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The first is that a surveyed vehicle was not subject to the recall. The 2000 Echo recall only affected about 4500 cars in certain cold weather states. This limits the chances that the a J.D. Powers survey respondent had that problem. And yes, I would consider it a problem.
The other explanation may be that a recall may have come after the survey was turned in. Perhaps that explains the Civic not having a higher problem average.
And Frank, it is just that an average. A car scores an average of X problems per 100 cars. Perhaps some cars were the subject of recalls at the time of the survey and they did report the problem to J.D. Powers, but not all the owners' cars were subject to the recall so this kept the average low. Without knowing more about the J.D. Powers survey, it is just a lot of speculation.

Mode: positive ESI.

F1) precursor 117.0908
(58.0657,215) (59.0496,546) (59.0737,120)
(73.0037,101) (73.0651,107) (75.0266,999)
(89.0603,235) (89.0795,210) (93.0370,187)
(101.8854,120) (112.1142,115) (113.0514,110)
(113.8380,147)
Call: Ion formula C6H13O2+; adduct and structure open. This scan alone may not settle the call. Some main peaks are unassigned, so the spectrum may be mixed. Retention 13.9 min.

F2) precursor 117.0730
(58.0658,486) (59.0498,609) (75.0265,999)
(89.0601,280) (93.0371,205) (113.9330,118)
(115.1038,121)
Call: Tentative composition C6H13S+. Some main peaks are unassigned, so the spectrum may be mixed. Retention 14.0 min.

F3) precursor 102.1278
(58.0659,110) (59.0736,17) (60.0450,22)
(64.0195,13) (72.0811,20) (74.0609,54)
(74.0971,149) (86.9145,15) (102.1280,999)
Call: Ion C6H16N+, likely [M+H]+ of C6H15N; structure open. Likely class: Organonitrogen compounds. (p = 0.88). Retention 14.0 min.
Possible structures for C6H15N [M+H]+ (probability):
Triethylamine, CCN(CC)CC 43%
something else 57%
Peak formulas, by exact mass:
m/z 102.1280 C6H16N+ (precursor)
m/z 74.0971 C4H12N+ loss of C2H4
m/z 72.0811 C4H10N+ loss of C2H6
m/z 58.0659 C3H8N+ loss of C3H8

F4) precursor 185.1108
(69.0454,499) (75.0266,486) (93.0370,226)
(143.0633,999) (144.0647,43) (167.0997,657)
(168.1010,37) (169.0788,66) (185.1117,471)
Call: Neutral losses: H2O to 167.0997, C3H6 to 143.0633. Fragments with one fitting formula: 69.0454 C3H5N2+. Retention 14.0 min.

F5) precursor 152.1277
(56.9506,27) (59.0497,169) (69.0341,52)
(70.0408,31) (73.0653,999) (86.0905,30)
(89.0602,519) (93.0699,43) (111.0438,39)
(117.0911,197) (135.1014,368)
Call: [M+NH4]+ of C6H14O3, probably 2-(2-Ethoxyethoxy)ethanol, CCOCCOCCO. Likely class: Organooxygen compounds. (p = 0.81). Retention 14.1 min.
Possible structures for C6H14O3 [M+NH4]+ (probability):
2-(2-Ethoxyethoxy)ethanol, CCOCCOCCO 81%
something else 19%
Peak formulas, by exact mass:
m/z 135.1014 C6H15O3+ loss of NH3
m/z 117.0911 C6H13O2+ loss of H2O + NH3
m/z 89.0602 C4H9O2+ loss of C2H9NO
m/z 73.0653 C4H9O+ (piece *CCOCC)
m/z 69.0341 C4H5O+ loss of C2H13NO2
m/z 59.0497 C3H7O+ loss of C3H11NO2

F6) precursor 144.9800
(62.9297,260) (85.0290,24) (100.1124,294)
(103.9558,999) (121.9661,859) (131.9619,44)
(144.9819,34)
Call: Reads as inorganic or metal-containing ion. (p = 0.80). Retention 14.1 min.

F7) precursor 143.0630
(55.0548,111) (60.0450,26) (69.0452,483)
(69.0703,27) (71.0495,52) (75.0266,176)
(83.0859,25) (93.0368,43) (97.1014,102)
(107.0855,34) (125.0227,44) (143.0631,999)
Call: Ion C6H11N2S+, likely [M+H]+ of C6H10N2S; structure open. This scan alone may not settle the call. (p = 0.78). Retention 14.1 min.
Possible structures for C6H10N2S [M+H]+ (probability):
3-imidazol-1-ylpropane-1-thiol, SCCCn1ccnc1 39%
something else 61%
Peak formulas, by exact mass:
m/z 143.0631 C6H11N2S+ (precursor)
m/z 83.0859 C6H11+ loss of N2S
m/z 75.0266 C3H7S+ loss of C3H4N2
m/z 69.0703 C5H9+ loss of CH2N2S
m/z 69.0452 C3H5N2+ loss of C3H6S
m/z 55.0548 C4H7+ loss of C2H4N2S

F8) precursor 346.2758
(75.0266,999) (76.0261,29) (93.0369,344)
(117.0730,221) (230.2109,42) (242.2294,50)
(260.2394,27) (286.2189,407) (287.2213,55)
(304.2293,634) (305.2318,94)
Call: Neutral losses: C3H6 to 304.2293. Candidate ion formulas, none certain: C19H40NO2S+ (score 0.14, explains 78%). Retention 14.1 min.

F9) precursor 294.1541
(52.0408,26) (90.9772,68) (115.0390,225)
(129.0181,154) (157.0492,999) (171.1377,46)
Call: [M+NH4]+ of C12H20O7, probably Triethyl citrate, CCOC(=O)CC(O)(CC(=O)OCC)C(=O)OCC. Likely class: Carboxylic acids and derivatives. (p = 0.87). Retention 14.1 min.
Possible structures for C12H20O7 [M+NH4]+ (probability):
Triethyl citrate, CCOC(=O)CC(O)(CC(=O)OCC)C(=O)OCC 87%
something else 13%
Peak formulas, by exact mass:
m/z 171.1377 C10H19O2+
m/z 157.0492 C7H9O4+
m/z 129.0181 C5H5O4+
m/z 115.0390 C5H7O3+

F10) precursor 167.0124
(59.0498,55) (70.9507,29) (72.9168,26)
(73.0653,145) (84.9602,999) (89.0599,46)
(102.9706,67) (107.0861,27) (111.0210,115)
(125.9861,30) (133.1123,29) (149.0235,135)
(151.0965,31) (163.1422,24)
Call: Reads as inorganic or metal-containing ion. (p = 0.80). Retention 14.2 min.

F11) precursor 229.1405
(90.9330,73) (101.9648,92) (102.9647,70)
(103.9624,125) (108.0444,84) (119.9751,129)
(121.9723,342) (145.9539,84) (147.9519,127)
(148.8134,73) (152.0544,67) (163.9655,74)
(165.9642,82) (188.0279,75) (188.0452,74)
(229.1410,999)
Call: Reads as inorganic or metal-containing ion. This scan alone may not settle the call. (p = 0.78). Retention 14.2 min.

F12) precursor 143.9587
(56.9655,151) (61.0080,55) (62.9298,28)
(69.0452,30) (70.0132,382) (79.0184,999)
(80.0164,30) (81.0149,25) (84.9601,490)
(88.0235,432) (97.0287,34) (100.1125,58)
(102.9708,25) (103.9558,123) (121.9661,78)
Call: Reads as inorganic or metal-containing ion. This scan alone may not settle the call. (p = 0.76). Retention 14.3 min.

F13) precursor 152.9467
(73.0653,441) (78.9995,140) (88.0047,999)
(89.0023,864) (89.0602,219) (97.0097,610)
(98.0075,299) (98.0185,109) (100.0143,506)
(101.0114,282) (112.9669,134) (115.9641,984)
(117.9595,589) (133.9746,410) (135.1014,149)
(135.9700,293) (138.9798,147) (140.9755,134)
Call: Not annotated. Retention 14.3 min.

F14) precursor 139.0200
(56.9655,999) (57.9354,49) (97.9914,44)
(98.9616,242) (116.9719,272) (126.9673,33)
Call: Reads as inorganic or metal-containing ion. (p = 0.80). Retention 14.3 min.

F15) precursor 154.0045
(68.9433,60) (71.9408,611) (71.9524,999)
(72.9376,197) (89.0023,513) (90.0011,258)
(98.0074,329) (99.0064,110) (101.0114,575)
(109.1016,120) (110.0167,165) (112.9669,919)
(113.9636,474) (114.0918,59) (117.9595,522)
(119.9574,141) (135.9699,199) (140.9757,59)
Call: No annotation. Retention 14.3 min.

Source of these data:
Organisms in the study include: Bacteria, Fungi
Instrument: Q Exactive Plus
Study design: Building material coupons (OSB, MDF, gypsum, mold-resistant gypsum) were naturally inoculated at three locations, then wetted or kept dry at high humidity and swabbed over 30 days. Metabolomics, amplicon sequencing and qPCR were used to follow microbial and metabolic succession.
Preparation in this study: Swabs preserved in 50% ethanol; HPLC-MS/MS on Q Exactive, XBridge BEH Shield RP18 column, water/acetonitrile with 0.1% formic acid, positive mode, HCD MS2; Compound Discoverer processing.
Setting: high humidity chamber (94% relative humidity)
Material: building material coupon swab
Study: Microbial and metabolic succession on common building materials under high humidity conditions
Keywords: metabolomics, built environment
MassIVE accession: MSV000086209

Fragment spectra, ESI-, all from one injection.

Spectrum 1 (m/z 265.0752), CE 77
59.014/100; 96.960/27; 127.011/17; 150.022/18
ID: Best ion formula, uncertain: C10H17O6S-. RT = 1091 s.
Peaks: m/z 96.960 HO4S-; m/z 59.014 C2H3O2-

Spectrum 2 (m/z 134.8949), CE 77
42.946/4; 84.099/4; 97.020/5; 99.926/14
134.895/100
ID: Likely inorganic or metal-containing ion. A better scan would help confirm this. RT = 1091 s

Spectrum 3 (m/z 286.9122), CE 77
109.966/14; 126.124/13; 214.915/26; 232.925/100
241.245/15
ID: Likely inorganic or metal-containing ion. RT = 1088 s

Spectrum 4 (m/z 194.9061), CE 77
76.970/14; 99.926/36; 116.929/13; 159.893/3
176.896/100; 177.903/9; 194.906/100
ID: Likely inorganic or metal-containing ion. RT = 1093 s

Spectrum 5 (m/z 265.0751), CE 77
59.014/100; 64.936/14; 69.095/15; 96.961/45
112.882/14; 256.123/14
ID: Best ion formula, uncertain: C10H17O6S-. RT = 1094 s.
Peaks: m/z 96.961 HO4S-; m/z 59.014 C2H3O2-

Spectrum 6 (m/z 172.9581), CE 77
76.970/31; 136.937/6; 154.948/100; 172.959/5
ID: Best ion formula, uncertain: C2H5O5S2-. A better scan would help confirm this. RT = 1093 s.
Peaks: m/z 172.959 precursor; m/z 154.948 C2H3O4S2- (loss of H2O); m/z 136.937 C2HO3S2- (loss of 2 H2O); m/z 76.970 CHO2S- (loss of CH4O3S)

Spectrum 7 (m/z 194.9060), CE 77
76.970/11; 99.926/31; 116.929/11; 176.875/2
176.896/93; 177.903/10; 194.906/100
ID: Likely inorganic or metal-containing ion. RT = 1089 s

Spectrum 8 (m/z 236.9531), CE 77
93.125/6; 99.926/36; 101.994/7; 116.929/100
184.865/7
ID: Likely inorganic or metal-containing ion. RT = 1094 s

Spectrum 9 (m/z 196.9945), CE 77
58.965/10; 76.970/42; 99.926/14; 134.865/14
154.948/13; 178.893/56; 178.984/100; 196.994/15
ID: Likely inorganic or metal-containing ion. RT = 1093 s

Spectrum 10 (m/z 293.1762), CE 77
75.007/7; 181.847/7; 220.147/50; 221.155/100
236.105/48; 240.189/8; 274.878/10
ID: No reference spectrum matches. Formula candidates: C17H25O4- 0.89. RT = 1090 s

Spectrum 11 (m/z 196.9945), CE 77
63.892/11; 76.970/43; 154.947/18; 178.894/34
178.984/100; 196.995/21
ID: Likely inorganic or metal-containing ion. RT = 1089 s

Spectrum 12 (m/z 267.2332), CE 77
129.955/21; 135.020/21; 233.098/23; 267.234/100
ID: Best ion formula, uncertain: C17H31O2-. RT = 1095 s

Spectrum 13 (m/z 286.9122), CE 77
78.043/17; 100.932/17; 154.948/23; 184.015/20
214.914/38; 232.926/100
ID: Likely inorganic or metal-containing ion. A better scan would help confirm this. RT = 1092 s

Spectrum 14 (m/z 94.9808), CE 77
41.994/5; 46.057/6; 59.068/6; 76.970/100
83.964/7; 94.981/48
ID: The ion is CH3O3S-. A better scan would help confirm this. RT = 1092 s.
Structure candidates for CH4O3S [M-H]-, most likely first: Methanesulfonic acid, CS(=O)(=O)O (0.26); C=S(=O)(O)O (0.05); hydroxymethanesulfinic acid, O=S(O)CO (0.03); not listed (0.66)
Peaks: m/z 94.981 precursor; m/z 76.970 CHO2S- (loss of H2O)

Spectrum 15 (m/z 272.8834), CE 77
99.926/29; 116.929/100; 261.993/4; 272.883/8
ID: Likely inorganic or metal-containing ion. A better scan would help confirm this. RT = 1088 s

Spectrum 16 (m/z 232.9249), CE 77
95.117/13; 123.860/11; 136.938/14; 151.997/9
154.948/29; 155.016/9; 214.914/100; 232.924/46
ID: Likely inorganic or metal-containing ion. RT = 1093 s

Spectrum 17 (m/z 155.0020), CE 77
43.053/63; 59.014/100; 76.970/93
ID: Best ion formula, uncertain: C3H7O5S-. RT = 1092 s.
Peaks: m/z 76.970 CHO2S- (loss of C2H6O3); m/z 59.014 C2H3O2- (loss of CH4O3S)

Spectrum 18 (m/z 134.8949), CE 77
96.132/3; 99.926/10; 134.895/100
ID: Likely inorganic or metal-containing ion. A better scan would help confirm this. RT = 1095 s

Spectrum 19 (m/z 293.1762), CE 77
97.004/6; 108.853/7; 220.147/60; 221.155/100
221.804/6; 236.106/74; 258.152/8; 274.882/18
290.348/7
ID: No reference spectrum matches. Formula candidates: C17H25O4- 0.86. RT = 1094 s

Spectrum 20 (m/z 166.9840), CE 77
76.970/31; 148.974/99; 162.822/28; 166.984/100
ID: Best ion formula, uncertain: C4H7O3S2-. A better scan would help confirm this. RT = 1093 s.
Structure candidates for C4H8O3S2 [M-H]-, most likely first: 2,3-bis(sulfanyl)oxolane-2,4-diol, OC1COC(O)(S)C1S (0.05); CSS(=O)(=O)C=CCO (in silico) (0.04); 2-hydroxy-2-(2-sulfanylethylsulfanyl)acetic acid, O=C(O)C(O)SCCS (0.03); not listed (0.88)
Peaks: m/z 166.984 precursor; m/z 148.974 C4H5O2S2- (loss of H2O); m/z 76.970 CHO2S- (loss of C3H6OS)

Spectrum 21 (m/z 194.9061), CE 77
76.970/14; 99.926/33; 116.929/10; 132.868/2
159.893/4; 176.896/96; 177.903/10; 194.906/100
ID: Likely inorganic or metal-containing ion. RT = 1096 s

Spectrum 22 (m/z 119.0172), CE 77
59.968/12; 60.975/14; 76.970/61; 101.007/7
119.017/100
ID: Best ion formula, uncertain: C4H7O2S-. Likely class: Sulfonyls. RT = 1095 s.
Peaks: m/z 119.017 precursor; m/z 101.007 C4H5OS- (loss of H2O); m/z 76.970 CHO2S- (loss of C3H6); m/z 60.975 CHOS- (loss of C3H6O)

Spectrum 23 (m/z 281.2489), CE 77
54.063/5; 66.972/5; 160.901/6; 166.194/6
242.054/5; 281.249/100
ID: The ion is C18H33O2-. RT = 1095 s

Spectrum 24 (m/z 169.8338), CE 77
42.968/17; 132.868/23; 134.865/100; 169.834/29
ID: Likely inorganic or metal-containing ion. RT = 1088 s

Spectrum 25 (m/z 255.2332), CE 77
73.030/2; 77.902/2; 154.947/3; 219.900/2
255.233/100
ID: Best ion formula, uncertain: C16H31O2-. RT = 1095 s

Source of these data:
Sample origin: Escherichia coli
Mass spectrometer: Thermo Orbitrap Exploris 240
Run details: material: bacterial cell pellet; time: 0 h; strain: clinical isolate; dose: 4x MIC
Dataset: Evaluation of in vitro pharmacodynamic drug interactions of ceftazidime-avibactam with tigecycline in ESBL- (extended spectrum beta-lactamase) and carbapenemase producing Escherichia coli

It is true that Frank's post and J.D. Powers' survey don't distinguish between major and minor problems, but the the site that Frank culled the numbers from does have more information.
Anyone interested in a car new or used would be wise to go to that site http://www.nhtsa.gov and research the car they are interested in.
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